Jennyanykind: Peas and Collards

Chuck Hicks


Peas and Collards

Label: MoRisen
US Release Date: 2003-11-04
UK Release Date: Available as import

What's in a name? With Jennyanykind, a latent possibility of moving in any of several musical directions. The band, whose core consists of identical twins Michael and Mark Holland, has made a few false starts and detours over the past decade. First there was the obligatory foray into indie alt/rock, typified by the album Mythic (1995), which one observer compared to "Syd Barrett composing 'Astronomy Domine' in the mid-'90s...". There was a brief stab at the big time when Elektra signed Jenny and released their cathartic Revelator, after which the band was unceremoniously cut and sent packing to its home base in Chapel Hill, North Carolina. In 2000, the brothers dispatched the "band" guise and made I Need You entirely on their own. The album was a lo-fi but conceptual stroke of genius; an unpretentious though commercially overlooked achievement. Drawing on the simple details of life's daily routines, I Need You was a working person's dream, recorded between lots of rounds of golf by a couple of guys with real day jobs. And then, just as the brothers seemed to be hitting their stride, they quit.

That didn't last long. After about a year and a half of inactivity, Jenny's derelict web site sprang back to life, the brothers stocking it with MP3's of new material (à la Wilco) that took shape as another album. Peas and Collards was available to Jenny's faithful remnant of fans until the downloads were silenced last summer in anticipation of the official release from Charlotte, NC-based MoRisen.

Back to another indie label, huh? Perhaps some people never learn, but in Jenny's case the music is simply too worthwhile to remain dormant. Peas and Collards gives testimony that Jennyanykind is the best little band rambling under the radar between North Carolina and Florida.

The title refers to a Southern tradition of eating greens on New Year's Day, a talisman of wealth and good fortune -- all the more wry given that worldly success has eluded not only Jenny but most native Southerners. The title track opens with a funky bass line and head-bobbing beats, followed by a verse that synopsizes the band's milieu:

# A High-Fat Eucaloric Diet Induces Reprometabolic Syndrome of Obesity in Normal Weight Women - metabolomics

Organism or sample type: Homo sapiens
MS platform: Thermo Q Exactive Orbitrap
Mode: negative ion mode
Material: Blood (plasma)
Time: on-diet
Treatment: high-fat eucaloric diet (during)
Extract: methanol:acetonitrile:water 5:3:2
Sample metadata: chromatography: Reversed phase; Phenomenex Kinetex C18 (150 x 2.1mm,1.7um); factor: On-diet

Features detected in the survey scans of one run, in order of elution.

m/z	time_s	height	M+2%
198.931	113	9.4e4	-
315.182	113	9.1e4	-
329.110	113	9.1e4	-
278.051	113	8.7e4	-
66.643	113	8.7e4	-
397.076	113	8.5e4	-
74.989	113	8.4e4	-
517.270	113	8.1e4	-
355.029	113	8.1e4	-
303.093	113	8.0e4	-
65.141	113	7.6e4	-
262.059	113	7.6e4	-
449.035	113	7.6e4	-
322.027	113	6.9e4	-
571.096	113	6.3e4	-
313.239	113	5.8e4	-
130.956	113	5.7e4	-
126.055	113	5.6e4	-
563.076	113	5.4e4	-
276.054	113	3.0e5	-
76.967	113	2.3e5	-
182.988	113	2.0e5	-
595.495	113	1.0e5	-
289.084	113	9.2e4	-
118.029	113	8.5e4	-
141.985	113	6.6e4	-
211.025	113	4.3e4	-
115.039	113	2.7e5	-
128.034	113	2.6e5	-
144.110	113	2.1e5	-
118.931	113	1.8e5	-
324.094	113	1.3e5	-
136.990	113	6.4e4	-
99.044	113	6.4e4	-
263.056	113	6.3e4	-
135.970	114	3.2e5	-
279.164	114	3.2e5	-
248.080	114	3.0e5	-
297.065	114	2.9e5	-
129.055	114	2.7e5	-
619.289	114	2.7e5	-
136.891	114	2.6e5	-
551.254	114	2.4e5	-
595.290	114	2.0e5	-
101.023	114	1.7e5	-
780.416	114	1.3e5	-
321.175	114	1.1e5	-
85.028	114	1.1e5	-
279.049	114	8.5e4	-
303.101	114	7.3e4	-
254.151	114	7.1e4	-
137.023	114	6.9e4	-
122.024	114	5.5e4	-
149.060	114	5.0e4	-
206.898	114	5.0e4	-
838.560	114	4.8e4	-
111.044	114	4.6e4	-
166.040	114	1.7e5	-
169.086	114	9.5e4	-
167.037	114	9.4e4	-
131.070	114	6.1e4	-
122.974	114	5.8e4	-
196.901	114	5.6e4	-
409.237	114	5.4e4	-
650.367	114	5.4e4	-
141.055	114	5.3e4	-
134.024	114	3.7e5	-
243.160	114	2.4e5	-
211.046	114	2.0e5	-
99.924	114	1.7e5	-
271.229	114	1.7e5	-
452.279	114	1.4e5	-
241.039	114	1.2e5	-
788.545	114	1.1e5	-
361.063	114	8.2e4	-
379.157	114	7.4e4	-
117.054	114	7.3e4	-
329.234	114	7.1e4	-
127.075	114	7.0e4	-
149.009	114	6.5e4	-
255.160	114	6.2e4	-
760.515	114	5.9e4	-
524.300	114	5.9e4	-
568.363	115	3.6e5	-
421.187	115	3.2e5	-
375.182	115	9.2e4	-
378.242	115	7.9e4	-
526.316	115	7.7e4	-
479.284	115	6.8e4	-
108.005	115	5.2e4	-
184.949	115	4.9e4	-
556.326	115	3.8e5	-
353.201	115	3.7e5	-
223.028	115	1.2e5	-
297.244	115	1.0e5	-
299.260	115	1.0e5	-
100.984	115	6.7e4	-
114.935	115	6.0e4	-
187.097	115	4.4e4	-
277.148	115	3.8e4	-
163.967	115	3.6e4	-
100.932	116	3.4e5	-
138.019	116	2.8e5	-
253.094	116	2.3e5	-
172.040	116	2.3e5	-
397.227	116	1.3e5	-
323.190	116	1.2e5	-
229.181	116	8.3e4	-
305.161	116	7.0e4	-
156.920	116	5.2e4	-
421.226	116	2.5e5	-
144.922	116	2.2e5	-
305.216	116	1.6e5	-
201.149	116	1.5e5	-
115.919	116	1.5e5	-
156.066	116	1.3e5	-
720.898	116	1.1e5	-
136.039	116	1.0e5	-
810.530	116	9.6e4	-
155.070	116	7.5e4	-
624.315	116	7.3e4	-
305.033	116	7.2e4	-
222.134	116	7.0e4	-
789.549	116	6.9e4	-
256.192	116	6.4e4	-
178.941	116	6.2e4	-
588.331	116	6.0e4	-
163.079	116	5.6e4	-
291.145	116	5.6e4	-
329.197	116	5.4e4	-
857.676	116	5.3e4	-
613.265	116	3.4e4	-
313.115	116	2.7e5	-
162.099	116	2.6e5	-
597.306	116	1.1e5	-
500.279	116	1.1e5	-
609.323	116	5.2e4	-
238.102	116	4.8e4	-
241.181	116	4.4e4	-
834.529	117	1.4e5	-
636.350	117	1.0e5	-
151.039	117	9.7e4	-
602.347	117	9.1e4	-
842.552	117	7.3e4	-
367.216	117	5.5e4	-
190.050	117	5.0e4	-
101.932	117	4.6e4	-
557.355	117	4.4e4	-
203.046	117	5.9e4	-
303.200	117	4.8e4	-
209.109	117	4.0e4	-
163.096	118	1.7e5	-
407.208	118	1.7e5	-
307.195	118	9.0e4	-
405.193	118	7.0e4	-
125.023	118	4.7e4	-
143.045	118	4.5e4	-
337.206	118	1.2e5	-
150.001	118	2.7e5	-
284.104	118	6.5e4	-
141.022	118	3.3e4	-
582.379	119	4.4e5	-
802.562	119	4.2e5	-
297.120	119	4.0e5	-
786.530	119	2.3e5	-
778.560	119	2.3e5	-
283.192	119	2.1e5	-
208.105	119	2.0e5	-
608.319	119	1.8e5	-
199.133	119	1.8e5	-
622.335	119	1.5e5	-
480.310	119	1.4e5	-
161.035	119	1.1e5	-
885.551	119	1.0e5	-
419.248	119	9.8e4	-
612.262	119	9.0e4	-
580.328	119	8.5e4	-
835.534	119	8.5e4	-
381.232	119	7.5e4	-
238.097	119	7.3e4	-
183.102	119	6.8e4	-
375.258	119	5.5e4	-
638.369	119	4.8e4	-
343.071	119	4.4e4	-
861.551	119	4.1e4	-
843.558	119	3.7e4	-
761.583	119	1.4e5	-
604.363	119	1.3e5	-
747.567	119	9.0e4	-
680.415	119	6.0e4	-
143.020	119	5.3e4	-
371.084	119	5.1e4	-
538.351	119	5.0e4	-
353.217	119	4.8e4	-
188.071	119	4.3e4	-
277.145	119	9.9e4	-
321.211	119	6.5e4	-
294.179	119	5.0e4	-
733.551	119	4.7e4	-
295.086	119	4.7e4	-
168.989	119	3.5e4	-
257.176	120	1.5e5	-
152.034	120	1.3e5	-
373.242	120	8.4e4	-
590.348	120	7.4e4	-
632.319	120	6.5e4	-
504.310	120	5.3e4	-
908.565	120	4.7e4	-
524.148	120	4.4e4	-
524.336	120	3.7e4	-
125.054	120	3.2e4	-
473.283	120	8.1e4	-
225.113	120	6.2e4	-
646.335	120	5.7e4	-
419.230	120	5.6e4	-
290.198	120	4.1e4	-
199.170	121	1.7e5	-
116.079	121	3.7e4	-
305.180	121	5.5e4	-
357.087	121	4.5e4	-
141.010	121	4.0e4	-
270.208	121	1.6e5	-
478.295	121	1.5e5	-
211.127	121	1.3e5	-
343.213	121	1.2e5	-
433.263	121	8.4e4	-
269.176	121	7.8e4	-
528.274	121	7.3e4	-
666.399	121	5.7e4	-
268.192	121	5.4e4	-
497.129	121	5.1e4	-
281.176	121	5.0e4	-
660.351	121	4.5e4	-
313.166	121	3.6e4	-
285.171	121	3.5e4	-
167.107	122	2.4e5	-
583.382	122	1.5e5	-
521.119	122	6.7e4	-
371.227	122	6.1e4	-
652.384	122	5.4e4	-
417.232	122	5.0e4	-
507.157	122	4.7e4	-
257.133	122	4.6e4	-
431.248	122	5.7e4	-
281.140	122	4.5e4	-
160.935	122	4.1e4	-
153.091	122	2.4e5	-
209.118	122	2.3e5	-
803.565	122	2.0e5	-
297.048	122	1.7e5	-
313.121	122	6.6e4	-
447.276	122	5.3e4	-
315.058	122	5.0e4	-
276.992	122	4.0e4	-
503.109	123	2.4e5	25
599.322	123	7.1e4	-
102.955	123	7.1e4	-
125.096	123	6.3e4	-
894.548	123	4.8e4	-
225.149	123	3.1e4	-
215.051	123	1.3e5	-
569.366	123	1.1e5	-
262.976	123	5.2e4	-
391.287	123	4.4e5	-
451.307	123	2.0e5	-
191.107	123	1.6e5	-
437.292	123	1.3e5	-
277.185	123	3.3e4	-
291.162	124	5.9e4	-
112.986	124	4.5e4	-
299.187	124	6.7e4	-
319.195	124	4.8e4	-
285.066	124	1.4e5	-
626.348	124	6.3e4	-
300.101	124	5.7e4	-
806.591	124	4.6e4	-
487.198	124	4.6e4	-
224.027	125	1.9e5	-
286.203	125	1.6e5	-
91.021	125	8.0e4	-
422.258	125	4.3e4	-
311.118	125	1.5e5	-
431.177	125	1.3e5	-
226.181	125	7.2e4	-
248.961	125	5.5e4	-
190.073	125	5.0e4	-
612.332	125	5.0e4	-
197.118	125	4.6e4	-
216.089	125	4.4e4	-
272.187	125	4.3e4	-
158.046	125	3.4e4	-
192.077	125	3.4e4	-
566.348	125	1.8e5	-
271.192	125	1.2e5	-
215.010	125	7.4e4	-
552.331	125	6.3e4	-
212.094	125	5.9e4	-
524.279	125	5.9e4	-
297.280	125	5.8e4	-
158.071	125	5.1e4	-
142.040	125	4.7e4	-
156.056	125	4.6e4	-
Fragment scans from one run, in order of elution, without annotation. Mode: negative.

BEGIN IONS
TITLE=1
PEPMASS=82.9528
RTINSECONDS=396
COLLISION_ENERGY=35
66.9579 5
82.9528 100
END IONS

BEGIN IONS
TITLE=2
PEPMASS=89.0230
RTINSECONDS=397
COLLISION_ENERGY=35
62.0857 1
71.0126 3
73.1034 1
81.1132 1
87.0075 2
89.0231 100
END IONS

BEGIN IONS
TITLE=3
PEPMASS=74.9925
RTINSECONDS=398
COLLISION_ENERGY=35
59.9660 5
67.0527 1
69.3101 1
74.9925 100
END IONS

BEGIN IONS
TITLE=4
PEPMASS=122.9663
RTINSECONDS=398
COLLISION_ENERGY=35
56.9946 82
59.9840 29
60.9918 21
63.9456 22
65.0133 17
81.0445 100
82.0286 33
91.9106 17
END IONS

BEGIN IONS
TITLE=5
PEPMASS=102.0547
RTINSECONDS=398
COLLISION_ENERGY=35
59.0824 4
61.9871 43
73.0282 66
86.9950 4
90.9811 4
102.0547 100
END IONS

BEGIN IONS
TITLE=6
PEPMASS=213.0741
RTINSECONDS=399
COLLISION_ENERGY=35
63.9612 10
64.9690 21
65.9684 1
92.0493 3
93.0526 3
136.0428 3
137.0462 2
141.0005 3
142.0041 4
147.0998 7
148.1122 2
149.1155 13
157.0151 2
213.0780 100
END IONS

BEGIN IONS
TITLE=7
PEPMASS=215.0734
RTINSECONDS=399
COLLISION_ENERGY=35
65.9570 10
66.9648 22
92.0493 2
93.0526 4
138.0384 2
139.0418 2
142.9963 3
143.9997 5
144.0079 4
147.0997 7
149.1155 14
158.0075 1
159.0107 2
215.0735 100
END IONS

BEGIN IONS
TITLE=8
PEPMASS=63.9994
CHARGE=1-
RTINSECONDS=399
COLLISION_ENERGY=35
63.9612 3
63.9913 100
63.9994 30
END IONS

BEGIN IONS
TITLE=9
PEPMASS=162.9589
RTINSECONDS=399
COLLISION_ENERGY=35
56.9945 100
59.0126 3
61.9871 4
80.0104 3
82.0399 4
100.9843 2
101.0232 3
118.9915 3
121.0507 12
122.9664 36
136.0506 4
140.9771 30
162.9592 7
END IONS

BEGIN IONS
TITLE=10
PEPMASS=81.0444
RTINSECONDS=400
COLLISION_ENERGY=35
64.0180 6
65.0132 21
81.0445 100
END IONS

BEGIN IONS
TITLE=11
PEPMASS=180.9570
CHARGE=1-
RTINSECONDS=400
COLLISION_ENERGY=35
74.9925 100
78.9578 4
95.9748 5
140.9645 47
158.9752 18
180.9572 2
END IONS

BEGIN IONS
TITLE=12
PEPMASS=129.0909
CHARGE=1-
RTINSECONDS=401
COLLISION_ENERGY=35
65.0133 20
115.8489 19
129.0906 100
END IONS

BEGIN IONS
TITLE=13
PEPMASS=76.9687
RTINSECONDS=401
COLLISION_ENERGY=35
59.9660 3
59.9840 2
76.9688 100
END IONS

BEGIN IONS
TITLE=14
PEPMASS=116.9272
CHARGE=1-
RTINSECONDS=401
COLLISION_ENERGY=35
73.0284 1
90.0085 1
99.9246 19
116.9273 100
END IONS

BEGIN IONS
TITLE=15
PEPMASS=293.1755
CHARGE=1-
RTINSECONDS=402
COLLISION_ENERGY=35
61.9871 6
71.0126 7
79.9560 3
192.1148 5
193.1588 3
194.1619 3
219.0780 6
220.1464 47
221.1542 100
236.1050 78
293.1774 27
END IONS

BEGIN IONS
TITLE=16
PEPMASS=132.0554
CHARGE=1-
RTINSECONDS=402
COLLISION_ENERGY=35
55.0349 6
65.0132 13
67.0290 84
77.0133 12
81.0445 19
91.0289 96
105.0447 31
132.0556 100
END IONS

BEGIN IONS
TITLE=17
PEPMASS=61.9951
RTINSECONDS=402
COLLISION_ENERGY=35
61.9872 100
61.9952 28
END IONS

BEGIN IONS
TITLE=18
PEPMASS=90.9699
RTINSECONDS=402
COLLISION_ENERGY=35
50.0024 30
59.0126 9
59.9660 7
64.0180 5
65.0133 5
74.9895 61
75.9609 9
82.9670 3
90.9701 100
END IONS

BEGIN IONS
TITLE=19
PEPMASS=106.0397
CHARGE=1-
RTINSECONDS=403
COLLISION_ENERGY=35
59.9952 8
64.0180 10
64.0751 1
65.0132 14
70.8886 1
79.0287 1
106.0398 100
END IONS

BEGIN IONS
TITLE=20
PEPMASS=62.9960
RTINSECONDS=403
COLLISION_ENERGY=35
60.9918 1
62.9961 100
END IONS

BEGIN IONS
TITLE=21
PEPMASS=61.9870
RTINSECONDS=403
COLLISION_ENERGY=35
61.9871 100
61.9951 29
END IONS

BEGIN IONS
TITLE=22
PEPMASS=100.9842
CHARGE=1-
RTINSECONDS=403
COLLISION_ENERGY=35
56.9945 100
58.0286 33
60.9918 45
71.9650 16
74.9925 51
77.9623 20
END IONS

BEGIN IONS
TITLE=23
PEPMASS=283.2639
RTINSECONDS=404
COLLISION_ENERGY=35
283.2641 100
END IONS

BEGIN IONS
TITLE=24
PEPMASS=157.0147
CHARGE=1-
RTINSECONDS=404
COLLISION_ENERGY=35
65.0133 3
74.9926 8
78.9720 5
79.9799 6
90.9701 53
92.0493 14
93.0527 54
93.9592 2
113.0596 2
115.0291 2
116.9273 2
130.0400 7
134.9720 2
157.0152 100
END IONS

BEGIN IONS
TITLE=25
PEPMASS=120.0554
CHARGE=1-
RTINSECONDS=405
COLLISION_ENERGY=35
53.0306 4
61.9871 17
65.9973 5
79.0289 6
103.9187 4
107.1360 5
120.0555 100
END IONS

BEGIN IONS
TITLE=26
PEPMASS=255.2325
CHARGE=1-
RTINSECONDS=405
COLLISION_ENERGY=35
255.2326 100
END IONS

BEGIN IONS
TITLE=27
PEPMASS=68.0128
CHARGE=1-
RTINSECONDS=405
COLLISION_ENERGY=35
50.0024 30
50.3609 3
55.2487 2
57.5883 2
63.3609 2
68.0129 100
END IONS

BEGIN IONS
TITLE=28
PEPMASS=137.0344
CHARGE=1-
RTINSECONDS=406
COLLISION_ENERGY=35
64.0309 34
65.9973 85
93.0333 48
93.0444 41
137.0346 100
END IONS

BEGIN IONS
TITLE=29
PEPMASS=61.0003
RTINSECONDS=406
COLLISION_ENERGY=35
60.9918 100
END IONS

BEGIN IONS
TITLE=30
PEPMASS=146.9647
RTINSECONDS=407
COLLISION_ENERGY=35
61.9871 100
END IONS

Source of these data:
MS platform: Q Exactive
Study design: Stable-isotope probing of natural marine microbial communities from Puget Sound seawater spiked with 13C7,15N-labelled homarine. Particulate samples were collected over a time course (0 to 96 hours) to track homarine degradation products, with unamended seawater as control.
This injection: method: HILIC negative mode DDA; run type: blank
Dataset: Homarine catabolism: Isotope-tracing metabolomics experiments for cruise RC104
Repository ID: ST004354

Momma loves peas and collards
She loves living in the country
Me, I'm in the city
I been singing the blues come evening...

That's been the experience of Southerners for the past hundred years or so. And while the quasi-hip-hop rhythms rumble along, the song is ornamented by Michael Holland's swampy slide guitar. This is what Jennyanykind does best: reflecting contemporary Southern culture with a fusion of old and new sounds that are both utterly familiar and surprisingly fresh. The entire album is one mighty groove that the brothers punctuate with deep-fried flourishes. Here and there, apparitions of well-known artists arise in the periphery (Dire Straits, Doors, Steely Dan, Dylan, et al.) but they recede as quickly as they came. There's never a sense that this music is derivative; it feels timeless and well worn, like it belongs in the public domain.

"The Promised Land" introduces the listener to one of Jenny's most important "members." Big John is the name of a creaky old upright piano the brothers found in their makeshift studio -- an abandoned schoolhouse outside Chapel Hill. They named their digs "Big John's" and an asymmetrical drawing of the ancient instrument is the studio's logo. Big John is in tune, but it still clangs like a children's vacation Bible school accompaniment. Michael Holland's disembodied voice hanging over the keys on "The Promised Land" is enough to make John Lennon sit up in his grave.

"The Good Life is Half Right" and "Rainy Night Blues" are songs that could easily fit onto a David Lynch soundtrack: atmospheres thick with humidity, darkness and bugs. "Don't Bother Me Devil" is an exercise in fusion where the pace shifts from harried to funereal, like two events occurring on the same New Orleans street.